[Please read the article posted on WordFence.com for the complete story. Also note that while Middlebury has a Google Apps for Education (or G-Suite) instance, our sign-in page is a Middlebury-branded and not a Google-branded. Still, this is important info for protecting your personal Gmail account and other services that this technique may try to exploit.]

 

InfoSec Alert: Fake “Microsoft Tech Support” Telephone Calls

Please note,

Several members of the Middlebury community have recently reported receiving fake “Microsoft Tech Support” telephone calls. These calls are scams. Microsoft does not make unsolicited phone calls to help you fix your computer.

If you receive a call from someone claiming to be from “Microsoft Technical Support” (or a similar sounding organization), hang up. The con artists on the other end of the line are trying to trick you into installing unwanted and potentially malicious software on your computer or disclosing your account credentials.

Again, Microsoft’s support organization does not initiate contact with customers. If you receive a call from someone claiming to be from Windows Support or Microsoft Tech support, just hang up on the call.

For more information on how to avoid telephone support scams, please see
Microsoft Safety & Security Center: Avoiding technical support scams.

@MiddInfoSec Phishing Alert: don’t fall for “FW: VERIFY” scam email

Be on the alert for a suspicious email purportedly sent from an internal sender with the subject line “FW: VERIFY”. This is a confirmed phishing message, designed to trick you into divulging your username and password. Do not click on the links in the message or reply to the message. If you find a copy of the message in your inbox, please delete it. If you find a copy of this message in your spam quarantine, please ignore it and do not release it. The message will be deleted from your quarantine automatically in the next few days.

For more information about phishing attacks, please visit http://go.middlebury.edu/phishing

For more information about the spam quarantine, please visit http://go.middlebury.edu/spam

@MiddInfoSec Phishing Alert – “To All Faculty/Staff” messages are confirmed phishing attacks.

Be on the alert for suspicious emails purportedly sent from tom.carrick@na.exide.com” with the subject line “To All Faculty/Staff“. These are confirmed phishing messages, designed to trick you into disclosing your Middlebury credentials. Do not click on the links in the message or reply to the message. If you find a copy of the message in your inbox, please delete it. If you find a copy of this message in your spam quarantine, please ignore it and do not release it. The message will be deleted from your quarantine automatically in the next few days.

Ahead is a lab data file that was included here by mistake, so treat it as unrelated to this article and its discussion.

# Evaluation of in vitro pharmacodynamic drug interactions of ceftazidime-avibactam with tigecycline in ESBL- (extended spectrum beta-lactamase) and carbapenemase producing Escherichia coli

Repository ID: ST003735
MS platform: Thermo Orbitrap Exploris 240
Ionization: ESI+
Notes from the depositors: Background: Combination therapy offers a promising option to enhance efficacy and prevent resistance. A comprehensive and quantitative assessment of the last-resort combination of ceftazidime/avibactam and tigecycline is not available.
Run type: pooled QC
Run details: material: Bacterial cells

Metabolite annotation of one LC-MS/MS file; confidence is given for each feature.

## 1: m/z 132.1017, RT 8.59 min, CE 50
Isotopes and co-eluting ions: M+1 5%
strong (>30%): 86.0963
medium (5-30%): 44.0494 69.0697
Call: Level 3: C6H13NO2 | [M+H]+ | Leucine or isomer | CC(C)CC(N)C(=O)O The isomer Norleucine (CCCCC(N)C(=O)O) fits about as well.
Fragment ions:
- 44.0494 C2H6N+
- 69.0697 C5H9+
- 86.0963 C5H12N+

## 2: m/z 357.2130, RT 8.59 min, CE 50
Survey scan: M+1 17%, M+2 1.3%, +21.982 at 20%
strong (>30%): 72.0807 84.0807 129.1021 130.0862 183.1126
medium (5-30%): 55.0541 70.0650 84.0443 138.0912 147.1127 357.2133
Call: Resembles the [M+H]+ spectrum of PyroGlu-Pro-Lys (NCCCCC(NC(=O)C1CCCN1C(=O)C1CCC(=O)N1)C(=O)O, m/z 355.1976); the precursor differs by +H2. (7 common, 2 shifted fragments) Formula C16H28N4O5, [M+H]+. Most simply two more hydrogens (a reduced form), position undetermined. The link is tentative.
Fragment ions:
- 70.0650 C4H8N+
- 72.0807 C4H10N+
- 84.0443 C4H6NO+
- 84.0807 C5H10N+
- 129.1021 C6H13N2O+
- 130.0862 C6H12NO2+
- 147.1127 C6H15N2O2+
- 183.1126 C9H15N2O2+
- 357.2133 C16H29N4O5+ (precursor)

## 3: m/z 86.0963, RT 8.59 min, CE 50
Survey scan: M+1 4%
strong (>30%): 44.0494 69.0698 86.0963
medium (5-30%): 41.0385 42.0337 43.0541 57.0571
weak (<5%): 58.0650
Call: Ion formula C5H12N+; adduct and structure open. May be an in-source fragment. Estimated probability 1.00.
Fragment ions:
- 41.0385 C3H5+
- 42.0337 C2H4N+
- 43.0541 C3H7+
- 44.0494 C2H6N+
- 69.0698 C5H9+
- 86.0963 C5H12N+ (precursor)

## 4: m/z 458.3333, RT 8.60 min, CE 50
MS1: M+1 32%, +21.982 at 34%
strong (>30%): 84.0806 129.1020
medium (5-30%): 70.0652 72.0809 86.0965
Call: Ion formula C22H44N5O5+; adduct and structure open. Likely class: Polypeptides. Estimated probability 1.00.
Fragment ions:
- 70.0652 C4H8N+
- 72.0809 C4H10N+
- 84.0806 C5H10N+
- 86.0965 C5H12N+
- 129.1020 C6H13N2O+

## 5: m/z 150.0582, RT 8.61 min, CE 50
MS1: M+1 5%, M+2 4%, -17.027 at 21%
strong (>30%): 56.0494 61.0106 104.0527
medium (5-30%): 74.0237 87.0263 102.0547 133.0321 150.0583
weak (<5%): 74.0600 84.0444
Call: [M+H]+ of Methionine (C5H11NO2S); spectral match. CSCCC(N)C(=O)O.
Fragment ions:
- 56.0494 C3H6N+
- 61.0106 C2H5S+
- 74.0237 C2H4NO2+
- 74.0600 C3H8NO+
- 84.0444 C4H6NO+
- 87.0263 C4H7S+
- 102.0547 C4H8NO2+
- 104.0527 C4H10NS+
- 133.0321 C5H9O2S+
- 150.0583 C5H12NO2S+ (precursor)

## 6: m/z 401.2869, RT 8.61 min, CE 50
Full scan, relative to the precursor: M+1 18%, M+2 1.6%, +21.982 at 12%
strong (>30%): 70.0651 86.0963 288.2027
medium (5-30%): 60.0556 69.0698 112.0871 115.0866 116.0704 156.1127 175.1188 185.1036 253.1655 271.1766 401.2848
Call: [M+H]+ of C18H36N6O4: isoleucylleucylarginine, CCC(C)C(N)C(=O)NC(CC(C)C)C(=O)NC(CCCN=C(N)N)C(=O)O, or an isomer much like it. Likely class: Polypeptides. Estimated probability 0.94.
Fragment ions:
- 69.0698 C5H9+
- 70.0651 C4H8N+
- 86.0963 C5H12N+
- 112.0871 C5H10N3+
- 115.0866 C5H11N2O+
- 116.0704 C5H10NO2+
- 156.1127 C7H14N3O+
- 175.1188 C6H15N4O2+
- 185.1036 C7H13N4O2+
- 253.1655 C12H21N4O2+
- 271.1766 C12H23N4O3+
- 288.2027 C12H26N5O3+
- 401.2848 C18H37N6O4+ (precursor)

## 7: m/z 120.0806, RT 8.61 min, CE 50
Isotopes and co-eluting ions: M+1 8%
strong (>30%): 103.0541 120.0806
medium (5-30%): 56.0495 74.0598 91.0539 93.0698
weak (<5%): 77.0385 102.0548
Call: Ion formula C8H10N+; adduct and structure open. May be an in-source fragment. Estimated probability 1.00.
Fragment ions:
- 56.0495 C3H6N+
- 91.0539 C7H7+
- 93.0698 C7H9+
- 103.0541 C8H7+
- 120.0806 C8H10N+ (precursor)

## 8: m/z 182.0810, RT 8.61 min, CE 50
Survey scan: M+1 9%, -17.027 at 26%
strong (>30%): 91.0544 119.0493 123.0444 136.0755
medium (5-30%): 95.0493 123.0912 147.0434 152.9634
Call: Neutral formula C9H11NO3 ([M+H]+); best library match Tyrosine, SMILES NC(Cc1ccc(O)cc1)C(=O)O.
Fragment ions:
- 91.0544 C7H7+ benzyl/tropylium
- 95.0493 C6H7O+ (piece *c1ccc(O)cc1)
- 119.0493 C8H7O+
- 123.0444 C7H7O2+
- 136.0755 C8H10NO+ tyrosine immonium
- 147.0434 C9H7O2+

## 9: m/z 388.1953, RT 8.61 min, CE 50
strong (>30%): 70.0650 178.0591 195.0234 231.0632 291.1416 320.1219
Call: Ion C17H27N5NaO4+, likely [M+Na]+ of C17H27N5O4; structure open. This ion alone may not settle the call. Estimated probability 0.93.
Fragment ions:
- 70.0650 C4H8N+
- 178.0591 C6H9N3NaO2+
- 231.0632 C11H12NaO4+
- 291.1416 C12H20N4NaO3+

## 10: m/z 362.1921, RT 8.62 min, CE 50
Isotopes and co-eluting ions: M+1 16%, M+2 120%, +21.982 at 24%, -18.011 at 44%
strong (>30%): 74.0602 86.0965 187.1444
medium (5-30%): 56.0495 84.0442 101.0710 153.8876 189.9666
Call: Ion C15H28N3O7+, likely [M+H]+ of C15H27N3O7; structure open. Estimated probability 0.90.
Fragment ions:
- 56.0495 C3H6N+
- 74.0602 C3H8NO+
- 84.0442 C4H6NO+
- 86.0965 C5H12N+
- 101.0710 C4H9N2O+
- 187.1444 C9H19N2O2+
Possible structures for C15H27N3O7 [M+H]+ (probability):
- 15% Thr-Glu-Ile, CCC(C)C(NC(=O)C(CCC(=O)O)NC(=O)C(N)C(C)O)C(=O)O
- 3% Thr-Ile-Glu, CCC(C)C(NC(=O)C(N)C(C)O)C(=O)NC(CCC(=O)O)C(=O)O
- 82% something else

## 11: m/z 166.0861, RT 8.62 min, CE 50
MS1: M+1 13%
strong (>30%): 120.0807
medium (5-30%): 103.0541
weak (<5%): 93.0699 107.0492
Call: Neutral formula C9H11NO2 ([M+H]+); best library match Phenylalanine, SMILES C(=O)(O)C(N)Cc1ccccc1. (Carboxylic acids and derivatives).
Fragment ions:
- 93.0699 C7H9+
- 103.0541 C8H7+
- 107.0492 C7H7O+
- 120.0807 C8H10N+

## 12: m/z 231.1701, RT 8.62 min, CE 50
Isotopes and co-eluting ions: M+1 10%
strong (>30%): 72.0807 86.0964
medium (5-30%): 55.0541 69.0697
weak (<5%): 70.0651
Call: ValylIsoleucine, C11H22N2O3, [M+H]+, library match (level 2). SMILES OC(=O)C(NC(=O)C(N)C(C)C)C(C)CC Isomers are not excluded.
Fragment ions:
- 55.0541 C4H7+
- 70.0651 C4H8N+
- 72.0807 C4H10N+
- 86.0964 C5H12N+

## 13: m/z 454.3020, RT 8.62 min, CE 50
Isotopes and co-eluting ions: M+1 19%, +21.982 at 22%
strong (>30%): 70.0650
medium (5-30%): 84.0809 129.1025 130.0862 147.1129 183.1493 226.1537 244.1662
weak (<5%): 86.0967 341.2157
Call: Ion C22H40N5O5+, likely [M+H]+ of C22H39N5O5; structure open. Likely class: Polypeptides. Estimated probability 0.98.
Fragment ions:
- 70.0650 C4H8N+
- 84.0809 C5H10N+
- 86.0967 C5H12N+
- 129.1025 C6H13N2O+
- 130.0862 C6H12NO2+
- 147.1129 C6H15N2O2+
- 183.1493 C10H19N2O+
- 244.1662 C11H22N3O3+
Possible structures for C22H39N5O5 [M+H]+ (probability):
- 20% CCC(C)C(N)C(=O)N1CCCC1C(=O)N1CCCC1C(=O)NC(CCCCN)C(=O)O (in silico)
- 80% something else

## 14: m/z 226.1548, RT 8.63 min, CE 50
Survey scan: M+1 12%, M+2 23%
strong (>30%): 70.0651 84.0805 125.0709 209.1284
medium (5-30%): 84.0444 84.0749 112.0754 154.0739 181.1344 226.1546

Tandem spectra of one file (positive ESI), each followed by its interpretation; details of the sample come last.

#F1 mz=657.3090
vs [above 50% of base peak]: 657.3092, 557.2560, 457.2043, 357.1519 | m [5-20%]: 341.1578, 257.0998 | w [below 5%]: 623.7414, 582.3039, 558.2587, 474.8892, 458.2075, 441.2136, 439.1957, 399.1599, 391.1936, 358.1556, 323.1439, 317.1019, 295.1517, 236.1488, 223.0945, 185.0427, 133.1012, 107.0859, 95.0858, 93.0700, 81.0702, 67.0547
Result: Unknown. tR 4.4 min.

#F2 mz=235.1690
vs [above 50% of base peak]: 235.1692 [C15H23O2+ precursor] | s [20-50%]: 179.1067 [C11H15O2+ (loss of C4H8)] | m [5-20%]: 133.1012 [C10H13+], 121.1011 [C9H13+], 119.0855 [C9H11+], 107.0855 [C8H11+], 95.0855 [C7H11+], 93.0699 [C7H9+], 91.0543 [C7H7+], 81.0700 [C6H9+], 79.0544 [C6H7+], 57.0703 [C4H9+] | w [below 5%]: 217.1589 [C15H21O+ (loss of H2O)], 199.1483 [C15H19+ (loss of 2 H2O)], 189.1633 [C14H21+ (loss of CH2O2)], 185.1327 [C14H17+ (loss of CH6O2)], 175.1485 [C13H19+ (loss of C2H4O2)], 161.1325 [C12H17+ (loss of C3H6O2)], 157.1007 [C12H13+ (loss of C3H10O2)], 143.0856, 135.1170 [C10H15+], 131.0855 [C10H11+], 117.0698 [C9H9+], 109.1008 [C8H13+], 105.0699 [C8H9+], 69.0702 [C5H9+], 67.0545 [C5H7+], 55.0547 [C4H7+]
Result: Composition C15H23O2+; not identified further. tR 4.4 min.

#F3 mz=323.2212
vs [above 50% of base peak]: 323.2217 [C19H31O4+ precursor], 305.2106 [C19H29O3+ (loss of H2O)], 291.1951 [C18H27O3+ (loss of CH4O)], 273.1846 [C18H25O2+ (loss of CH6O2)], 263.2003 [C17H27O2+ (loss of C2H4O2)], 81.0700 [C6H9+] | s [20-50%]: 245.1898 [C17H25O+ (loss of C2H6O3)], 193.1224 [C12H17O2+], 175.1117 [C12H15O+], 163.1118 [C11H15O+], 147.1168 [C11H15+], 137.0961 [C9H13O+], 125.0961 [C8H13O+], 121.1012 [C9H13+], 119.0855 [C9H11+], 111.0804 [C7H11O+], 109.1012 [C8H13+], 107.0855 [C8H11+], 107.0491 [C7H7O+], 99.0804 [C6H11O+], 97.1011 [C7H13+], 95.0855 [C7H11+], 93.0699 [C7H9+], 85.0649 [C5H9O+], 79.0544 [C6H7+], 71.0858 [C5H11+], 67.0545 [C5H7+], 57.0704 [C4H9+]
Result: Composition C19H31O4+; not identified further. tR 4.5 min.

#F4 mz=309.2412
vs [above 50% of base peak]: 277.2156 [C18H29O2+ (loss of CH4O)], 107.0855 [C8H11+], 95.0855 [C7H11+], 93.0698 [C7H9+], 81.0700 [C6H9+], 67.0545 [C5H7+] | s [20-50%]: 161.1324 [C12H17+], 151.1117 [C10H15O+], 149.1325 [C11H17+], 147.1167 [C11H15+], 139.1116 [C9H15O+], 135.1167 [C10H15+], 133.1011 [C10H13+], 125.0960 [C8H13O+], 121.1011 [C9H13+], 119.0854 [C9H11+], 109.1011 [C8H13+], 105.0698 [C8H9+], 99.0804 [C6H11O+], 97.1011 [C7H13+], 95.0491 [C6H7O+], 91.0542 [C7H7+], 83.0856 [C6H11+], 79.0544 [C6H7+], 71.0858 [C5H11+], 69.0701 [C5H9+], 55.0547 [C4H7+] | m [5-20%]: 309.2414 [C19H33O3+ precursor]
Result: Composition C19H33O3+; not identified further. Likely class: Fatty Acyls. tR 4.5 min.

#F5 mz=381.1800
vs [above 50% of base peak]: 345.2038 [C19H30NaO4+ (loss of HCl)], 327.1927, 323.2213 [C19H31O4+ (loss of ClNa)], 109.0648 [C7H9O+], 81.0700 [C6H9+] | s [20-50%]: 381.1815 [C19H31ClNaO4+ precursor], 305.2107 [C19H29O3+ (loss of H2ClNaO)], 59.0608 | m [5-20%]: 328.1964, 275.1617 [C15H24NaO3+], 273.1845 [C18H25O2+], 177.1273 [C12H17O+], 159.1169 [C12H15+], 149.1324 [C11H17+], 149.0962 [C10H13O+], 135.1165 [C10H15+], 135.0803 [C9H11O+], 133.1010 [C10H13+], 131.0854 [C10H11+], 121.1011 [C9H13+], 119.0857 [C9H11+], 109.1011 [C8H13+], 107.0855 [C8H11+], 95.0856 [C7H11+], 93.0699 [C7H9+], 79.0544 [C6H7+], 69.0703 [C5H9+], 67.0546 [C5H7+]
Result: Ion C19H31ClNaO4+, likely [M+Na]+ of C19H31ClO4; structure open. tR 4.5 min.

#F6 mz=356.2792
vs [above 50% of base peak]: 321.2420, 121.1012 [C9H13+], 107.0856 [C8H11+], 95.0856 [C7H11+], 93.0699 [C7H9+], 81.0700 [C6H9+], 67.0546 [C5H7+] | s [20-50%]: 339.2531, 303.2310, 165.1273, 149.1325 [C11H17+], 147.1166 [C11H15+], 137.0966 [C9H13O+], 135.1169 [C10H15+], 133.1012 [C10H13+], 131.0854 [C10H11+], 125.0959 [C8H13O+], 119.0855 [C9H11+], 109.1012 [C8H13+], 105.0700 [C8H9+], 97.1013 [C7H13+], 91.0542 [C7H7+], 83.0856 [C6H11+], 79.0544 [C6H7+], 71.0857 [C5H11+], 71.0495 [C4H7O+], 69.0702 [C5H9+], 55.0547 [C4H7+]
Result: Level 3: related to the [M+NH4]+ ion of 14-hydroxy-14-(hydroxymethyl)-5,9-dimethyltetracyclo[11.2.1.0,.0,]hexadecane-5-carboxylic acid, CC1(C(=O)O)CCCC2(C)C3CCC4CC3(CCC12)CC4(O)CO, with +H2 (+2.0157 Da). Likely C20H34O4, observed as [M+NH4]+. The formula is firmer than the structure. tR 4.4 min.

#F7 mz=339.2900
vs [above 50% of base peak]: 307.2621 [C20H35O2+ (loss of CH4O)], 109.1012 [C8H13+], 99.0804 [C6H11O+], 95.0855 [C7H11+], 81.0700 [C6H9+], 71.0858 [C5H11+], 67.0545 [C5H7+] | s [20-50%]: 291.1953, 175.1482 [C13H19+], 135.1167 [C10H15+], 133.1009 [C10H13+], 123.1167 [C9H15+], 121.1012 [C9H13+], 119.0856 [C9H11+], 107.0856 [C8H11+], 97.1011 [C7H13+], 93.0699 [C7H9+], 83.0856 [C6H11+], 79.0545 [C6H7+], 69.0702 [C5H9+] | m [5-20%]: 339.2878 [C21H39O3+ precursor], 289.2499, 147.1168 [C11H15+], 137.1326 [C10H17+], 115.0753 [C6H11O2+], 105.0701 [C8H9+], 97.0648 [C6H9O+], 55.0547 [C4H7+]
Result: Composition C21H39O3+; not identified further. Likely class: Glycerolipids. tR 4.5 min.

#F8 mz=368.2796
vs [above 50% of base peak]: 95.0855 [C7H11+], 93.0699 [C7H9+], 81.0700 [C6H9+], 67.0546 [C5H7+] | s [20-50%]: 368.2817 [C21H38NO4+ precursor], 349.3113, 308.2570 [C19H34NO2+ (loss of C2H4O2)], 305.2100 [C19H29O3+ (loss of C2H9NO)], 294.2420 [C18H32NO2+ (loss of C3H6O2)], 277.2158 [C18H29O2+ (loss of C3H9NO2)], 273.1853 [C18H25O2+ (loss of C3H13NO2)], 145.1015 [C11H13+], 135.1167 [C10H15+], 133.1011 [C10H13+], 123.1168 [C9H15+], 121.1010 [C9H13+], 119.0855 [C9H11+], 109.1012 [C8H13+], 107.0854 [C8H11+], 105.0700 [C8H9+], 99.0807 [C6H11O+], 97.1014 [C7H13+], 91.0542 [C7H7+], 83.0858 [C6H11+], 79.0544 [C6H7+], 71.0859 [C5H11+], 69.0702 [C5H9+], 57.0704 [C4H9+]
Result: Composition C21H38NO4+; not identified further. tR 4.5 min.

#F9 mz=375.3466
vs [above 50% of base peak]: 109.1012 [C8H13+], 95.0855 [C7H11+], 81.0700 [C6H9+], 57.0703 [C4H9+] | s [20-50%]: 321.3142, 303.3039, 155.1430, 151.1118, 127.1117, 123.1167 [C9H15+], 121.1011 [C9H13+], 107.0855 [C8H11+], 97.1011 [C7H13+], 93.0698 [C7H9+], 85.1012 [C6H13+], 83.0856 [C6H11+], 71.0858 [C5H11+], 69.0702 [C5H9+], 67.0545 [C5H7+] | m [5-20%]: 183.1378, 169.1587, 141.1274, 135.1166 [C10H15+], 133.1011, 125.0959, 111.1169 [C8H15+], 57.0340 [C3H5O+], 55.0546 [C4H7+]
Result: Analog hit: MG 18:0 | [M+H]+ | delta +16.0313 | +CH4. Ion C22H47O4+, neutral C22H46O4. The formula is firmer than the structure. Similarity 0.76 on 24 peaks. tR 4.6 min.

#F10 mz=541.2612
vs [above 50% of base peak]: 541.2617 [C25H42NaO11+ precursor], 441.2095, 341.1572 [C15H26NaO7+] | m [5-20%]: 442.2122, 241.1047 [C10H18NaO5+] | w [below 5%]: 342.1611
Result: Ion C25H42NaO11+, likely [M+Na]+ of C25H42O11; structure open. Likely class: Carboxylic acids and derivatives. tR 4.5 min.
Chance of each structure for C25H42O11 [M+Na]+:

For more information about phishing attacks, please visit http://go.middlebury.ed/phishing

For more information about the spam quarantine, please visit http://go.middlebury.ed/spam

@MiddInfoSec Phishing Alert – “Security Alert!!” and “Campus Security Announcement!” messages are confirmed phishing attacks.

Be on the alert for suspicious emails purportedly sent from “juan.lopez@mail.mcgill.ca” with the subject lines “Security Alert!!“ and “Campus Security Announcement!”. These are confirmed phishing messages, designed to trick you into disclosing your Middlebury credentials. Do not click on the links in the message or reply to the message. If you find a copy of the message in your inbox, please delete it. If you find a copy of this message in your spam quarantine, please ignore it and do not release it. The message will be deleted from your quarantine automatically in the next few days.

For more information about phishing attacks, please visit http://go.middlebury.ed/phishing

For more information about the spam quarantine, please visit http://go.middlebury.ed/spam

@MiddInfoSec Phishing Alert: don’t fall for “UPDATE YOUR ACCOUNT” or “UPDATE YOUR MAIL BOX” cam email

Be on the alert for a suspicious email purportedly sent with the subject line “UPDATE YOUR ACCOUNT” or “UPDATE YOUR MAIL BOX”. This is a confirmed phishing message, designed to trick you into divulging your username and password. Do not click on the links in the message or reply to the message. If you find a copy of the message in your inbox, please delete it. If you find a copy of this message in your spam quarantine, please ignore it and do not release it. The message will be deleted from your quarantine automatically in the next few days.

For more information about phishing attacks, please visit http://go.middlebury.edu/phishing.

For more information about the spam quarantine, please visit http://go.middlebury.edu/spam.

 

Example Message:

20161122updateyouraccount